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N.Y.'s New Route to a Master's in Teaching

The New York State Board of Regents has voted unanimously to allow alternative-certification programs (such as Teach for America) to create their own master's degree programs, according to The New York Times. Previously, traditional education programs offered the only route to a master's in teaching.

Over the weekend, the Times ran a story highlighting the rise of alternative education programs, as critics of traditional education schools complain that they're too focused on theory and not enough on practice. Last fall, Education Secretary Arne Duncan said, "Many, if not most, of the nation's 1,450 schools, colleges and departments of education are doing a mediocre job of preparing teachers for the realities of the 21st-century classroom," in a speech ironically held on the campus of Teachers' College, Columbia University's education school.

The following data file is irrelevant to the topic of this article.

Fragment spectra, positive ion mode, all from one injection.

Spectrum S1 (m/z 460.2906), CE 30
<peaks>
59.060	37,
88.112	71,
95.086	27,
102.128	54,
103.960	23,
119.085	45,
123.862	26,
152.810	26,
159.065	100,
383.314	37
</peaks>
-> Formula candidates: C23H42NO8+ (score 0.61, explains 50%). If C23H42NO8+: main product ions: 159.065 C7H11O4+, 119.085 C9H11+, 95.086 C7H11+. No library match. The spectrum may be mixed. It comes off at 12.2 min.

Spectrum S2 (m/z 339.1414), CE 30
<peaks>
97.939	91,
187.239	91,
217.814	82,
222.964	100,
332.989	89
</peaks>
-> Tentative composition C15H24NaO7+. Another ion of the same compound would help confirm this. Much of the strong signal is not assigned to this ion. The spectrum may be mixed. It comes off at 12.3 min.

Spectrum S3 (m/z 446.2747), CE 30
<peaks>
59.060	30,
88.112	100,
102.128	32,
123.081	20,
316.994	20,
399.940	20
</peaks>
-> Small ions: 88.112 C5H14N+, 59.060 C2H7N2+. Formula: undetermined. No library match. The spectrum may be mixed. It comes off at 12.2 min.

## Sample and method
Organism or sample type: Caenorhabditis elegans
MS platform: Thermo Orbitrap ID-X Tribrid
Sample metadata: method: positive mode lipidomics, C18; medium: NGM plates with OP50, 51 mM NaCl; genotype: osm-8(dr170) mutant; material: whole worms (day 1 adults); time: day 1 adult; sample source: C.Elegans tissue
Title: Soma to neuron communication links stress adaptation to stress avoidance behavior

As a result, under the Regents' vote, the master's curricula for alternative education programs in N.Y. must emphasize practical teaching skills. Once teachers complete the program, the Board of Regents will award the degree to the teachers, and the teachers will be committed to teach in a high-needs school for four years.

Not surprisingly, some education school deans are already taking issue with the Regents' vote. "I have serious concerns about separating the craft of teaching from the knowledge base of teaching, and I think the regents are making a mistake in allowing the craft to be more important," said James J. Hennessy, dean of the graduate school of education at Fordham.

"We are not averse to alternative paths," Hennessy said. "But they have to be university-connected."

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